As Spring gives way to Summer, we trade work and school shoes for flipflops and sneakers, enjoying summer travel and spending more time working outside. While summer can be a time of recreation and enjoyment, an increase in activity and exposure to the elements can also bring increased risk to your eyes, including sunburned corneas, eye injuries from yard work and sports, dry eye flare ups and eye emergencies at the most inconvenient times.
Summer can be some of the most challenging months for maintaining good eye health, so Medical Optometry America’s team offers you these 5 easy tips to help keep your eyes safe and healthy, allowing you to stay focused on making the most of the summer months!
1) Shield the Sun – Most people are aware of the risks of sun exposure to your skin, but your eyes are very vulnerable as well. Invest in a pair of high-quality sunglasses that provide 100% UV protection. Not only will sunglasses improve your vision on bright sunny days, but they also block harmful UV rays that can lead to an increased risk for several eye diseases, including cataracts, glaucoma, and age-related macular degeneration. Additionally, extended exposure to UV rays can result in sunburn on the surface of your eye, a condition known as photokeratitis. And if you have blue or light-colored hazel eyes or are taking certain antibiotic medications, you’re at even greater risk for UV damage to your eyes. And as a bonus, those sunglasses will protect the skin around the eyes – up to 10% of skin cancers occur on the eyelids.
2) Keep Your Eyes and Body Hydrated – Hot, dry weather, sun exposure, and summer winds can quickly cause the natural tear film on the surface of your eye to evaporate, leading to dry eye flare-ups and redness, burning, itchy sensations. Wearing sunglasses will shield your eyes from the sun and wind, but if you suffer from Dry Eye, limit your time outdoors on hot, sunny days and seek shade whenever possible.
You can also keep a supply of preservative-free artificial tears on hand and use them moderately to quench your eyes if needed. They can also be used to rinse sunscreen, dust or other irritants out of your eyes. It pays to keep one bottle in your pocket or bag, in your car, or around the house. Also, make sure you are drinking plenty of liquids throughout the day, especially during times of increased activity. The level of whole-body hydration you maintain has a direct impact on your ability to produce healthy natural tears and avoid irritating dry eye symptoms.
3) Avoid Environmental Dry Eye Threats – Warmer months increase risk for dry eye flare ups. Some simple steps can help you reduce your risk for unnecessary irritation. Avoid sleeping or spending extended periods of times in front of fans or air conditioning vents. This forced air on the surface of your eye can dry them out quickly. Also, stay on top of your seasonal allergies and be diligent about seeking care and taking any prescribed medications regularly. If you do suffer mild eye irritation, regular use of cold compresses or artificial tears mentioned above can provide temporary relief.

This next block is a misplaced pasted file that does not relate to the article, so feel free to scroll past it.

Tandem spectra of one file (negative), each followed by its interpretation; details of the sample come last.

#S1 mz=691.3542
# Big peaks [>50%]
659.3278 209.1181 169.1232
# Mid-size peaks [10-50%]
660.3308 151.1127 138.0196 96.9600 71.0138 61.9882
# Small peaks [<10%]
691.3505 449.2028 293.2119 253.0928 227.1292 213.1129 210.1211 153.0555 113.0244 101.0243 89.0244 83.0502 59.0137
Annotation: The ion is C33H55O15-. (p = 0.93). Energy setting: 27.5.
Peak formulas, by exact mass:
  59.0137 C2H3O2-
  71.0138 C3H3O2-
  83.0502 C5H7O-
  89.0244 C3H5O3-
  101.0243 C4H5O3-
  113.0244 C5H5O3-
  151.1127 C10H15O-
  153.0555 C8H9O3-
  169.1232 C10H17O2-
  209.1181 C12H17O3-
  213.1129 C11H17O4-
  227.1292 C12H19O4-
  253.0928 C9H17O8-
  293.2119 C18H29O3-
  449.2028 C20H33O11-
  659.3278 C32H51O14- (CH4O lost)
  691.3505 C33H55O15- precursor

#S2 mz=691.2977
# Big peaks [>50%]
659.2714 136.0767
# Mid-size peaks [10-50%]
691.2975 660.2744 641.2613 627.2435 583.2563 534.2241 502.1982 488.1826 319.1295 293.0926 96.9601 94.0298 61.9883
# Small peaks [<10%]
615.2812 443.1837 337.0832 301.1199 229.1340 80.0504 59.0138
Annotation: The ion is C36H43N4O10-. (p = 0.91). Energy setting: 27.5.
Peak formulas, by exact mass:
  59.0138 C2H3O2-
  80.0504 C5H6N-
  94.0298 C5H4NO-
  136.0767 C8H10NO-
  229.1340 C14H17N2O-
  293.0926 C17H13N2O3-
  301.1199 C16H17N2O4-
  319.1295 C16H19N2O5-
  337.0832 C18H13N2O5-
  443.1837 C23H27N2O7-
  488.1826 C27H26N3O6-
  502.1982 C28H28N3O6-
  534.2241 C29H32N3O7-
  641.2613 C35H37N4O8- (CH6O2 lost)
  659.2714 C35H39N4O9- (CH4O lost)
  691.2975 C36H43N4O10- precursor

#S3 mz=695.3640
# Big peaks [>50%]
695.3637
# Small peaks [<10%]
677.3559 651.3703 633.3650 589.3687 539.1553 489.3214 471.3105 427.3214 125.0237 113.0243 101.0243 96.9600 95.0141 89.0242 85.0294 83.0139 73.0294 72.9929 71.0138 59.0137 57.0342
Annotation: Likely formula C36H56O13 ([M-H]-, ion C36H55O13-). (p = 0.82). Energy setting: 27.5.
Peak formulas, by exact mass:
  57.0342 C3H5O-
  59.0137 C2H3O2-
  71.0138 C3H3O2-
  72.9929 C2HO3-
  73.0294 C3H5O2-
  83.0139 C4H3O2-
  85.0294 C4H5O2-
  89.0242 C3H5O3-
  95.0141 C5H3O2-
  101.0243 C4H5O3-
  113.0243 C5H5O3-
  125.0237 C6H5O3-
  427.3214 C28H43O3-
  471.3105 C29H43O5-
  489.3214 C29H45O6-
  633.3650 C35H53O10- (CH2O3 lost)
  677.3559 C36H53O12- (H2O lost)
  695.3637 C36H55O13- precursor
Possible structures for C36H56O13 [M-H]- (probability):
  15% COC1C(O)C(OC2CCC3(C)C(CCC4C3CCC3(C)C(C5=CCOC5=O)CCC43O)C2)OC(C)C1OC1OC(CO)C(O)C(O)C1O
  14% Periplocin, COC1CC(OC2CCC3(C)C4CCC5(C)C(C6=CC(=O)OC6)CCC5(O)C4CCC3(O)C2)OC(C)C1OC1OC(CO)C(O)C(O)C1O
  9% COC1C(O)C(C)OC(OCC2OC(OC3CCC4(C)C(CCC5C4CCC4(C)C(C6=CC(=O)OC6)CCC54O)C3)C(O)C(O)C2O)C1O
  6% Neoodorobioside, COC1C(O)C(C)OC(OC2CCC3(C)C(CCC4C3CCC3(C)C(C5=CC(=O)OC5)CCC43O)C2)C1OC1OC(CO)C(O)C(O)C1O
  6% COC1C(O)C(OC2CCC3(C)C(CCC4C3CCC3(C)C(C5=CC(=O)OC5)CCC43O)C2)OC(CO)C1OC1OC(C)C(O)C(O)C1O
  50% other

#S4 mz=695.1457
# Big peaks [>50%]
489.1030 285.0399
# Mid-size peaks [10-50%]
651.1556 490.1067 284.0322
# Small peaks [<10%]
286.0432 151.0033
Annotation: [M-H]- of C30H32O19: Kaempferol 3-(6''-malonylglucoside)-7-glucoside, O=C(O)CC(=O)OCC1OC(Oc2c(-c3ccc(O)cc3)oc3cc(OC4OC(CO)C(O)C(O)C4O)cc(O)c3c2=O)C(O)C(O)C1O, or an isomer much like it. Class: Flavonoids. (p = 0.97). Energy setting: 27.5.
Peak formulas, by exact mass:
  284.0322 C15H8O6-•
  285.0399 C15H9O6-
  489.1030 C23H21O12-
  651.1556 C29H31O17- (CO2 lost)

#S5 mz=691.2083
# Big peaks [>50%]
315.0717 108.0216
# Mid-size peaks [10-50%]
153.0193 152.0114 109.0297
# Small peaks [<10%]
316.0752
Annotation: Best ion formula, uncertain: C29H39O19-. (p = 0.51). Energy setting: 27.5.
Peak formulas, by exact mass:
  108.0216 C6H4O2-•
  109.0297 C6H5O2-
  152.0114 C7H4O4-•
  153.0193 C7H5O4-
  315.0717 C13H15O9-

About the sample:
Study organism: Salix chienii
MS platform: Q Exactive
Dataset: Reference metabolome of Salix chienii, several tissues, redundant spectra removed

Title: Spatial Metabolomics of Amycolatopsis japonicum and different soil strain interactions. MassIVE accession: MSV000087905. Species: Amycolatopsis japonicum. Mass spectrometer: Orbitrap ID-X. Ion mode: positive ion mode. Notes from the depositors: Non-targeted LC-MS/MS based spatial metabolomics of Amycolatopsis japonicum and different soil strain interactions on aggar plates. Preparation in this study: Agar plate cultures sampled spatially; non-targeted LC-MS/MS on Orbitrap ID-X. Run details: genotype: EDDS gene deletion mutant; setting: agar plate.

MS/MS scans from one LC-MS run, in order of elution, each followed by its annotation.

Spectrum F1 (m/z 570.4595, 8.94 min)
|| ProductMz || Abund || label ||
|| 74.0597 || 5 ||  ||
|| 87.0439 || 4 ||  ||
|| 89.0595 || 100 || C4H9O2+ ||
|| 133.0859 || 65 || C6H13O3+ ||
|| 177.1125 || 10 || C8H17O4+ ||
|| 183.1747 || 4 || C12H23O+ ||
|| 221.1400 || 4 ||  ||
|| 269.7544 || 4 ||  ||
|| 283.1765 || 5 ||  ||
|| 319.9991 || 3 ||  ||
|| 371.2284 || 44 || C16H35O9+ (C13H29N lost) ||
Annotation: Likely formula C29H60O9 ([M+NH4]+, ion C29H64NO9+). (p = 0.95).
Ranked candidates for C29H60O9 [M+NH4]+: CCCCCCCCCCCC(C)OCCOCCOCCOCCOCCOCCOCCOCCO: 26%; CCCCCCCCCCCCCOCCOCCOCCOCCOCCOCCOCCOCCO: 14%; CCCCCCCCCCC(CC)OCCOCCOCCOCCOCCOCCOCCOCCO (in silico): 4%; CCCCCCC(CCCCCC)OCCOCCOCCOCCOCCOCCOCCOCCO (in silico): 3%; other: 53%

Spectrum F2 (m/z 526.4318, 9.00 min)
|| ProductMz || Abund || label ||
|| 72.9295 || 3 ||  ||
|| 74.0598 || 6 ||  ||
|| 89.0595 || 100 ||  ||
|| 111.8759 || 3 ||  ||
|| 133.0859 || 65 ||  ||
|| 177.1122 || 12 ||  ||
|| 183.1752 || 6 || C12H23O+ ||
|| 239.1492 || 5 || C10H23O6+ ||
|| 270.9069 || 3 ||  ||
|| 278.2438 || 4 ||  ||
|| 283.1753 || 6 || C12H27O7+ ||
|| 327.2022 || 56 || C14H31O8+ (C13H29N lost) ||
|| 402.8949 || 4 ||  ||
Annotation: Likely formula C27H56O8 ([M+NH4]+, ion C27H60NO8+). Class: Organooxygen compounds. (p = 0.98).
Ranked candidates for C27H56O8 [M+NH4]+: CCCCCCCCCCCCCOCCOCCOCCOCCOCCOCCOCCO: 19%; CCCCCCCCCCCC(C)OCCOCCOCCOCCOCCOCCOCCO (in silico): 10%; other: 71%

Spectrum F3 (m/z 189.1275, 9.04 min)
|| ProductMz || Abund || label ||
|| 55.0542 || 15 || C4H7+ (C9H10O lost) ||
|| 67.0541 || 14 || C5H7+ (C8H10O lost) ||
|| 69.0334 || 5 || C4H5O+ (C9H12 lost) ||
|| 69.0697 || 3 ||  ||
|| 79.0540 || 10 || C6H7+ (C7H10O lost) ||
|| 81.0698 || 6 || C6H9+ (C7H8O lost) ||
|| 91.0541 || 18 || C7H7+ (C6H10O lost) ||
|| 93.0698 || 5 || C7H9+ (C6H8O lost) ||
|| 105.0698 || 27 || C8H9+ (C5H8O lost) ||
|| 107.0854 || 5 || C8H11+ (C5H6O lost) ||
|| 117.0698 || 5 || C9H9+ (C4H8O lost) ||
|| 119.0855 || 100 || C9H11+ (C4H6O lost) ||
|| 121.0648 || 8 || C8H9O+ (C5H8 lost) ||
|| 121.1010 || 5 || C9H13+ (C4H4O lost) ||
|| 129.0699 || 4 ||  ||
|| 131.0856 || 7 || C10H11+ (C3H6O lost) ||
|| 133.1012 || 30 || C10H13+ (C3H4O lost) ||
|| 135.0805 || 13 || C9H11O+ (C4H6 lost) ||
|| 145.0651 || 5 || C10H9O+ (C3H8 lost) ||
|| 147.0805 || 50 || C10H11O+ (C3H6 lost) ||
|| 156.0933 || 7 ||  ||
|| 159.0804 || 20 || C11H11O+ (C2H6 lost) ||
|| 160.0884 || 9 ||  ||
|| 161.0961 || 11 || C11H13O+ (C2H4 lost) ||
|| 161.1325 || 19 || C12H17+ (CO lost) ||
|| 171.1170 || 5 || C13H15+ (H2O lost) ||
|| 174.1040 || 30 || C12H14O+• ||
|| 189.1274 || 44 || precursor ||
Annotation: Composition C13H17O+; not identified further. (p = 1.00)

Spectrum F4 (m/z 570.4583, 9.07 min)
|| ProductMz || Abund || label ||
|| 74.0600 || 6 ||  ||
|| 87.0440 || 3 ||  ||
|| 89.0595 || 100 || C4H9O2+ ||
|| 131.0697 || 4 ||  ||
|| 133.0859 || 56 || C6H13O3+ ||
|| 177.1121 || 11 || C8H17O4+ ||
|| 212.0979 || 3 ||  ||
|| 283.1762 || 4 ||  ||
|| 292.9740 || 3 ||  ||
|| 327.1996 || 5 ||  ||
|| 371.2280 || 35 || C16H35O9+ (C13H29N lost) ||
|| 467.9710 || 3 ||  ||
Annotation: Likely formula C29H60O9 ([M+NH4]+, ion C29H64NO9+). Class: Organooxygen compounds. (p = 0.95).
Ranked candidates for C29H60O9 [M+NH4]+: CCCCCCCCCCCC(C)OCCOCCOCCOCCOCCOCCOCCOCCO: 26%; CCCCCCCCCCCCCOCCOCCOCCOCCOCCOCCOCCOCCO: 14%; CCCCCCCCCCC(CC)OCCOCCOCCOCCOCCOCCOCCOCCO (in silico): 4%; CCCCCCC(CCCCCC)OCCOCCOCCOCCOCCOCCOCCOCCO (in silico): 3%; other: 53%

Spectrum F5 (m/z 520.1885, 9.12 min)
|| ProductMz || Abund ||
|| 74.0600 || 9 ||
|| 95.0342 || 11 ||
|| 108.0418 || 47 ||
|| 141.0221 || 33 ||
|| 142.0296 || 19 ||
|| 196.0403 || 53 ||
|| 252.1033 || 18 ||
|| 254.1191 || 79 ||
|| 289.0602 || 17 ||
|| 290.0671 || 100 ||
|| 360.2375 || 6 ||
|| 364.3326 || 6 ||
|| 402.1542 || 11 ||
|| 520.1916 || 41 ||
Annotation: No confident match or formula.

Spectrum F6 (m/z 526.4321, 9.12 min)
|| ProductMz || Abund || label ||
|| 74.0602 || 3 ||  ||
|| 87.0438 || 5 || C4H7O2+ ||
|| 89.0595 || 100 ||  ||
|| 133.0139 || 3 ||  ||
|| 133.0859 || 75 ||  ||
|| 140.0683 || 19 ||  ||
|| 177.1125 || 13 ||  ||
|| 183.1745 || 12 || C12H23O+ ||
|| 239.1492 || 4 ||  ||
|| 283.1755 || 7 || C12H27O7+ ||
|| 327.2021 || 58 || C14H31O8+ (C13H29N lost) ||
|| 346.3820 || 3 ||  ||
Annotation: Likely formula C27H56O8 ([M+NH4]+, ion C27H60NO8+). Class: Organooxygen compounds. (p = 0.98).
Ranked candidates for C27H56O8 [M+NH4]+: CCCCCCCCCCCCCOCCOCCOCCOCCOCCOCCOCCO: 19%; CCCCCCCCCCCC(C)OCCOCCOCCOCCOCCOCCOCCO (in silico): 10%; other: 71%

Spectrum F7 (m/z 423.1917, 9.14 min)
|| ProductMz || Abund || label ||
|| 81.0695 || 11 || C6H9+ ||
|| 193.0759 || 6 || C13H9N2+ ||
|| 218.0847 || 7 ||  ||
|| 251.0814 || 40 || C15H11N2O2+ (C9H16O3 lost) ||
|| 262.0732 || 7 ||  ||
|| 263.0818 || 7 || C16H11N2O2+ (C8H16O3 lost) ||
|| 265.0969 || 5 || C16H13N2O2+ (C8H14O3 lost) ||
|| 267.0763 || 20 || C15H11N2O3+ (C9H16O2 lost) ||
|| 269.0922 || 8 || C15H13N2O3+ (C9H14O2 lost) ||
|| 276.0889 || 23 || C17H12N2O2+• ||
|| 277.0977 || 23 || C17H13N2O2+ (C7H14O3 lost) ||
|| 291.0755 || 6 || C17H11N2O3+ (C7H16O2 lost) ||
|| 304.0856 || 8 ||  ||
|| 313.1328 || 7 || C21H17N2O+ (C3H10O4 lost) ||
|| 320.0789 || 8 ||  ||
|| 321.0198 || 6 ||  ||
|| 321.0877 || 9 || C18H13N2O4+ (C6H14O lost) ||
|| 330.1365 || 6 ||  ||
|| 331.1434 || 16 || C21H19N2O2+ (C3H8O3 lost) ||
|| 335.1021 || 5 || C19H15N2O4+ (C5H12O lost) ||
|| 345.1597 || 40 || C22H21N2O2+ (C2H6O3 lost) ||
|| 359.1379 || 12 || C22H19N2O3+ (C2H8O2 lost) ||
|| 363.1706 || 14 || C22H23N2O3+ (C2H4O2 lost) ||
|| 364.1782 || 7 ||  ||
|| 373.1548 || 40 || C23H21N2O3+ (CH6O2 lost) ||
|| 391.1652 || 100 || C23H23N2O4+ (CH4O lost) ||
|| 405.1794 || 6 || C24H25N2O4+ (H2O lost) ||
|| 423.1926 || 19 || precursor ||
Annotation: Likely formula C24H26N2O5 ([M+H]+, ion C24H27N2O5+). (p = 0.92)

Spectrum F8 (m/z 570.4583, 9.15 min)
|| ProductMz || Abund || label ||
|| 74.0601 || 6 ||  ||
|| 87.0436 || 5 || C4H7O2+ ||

If you feel like you are dealing with consistent symptoms of dry eye, like redness, a gritty sensation, excessing tearing, or stringy discharge, take the proactive step of scheduling a full Dry Eye Evaluation at one of MOA’s Eye Health Centers. We have specialized dry eye experts and leading-edge testing and treatment technology that offer a personalized path to relief that lasts from this common, but troublesome condition.
4) Wear Eye Protection – Summer activities pose specific risks to your eyes. Swimming in pools filled with chemicals or lakes or oceans with salt and bacteria are just some of the ways you put your eyes at risk when the weather turns warm. Invest in a quality pair of swimming goggles that keep your eyes protected from irritation and injury when swimming underwater, even for brief periods of time. Never open your eyes underwater without goggles and don’t ever swim while wearing contact lenses.
Yard work is another high-risk activity that increases during the summer months and requires protective eyewear. Hard plastic safety goggles or glasses made of impact-resistant material like polycarbonate dramatically decrease your risk of injury or irritation from a foreign body entering the eye, which can cause irreversible damage and threaten your vision.
Make sure to wear eye protection at all times, including when:
– Gassing up a mower or cleaning up grass clippings
– Using bungee cords (we see a lot of eye injuries each year from tightened bungee cords that come loose or snap)
– Using cleaning chemicals indoors or outdoors
5) Have a Plan for Emergency Eye Care – While a ‘sand bucket of prevention is worth a beach full of cure’ – accidents and emergencies tend to happen during the summer months – often at the most inopportune times. Make a plan for what you will do to seek emergency eye care in case of an injury, unexpected case of pink eye, eye pain or instance of severe eye irritation. Medical Optometry America offers doctors on call 24/7 to assess your urgent eye care needs. Don’t hesitate to contact us for eye injuries, vision loss or flashes and floaters. Seeking care from a qualified medical eye care expert is typically a better – and faster – choice than the ER or urgent care. Have contact information, including after-hours phone numbers and location of providers handy before you ever need them so you can act quickly if and when emergencies do occur.
Summer is a wonderful time to take vacations, enjoy the company of family and friends, and take part in your favorite activities. Follow these simple steps to keep your eyes protected and safe, which will allow you to stay focused on making the most of Summertime and all the joys it offers!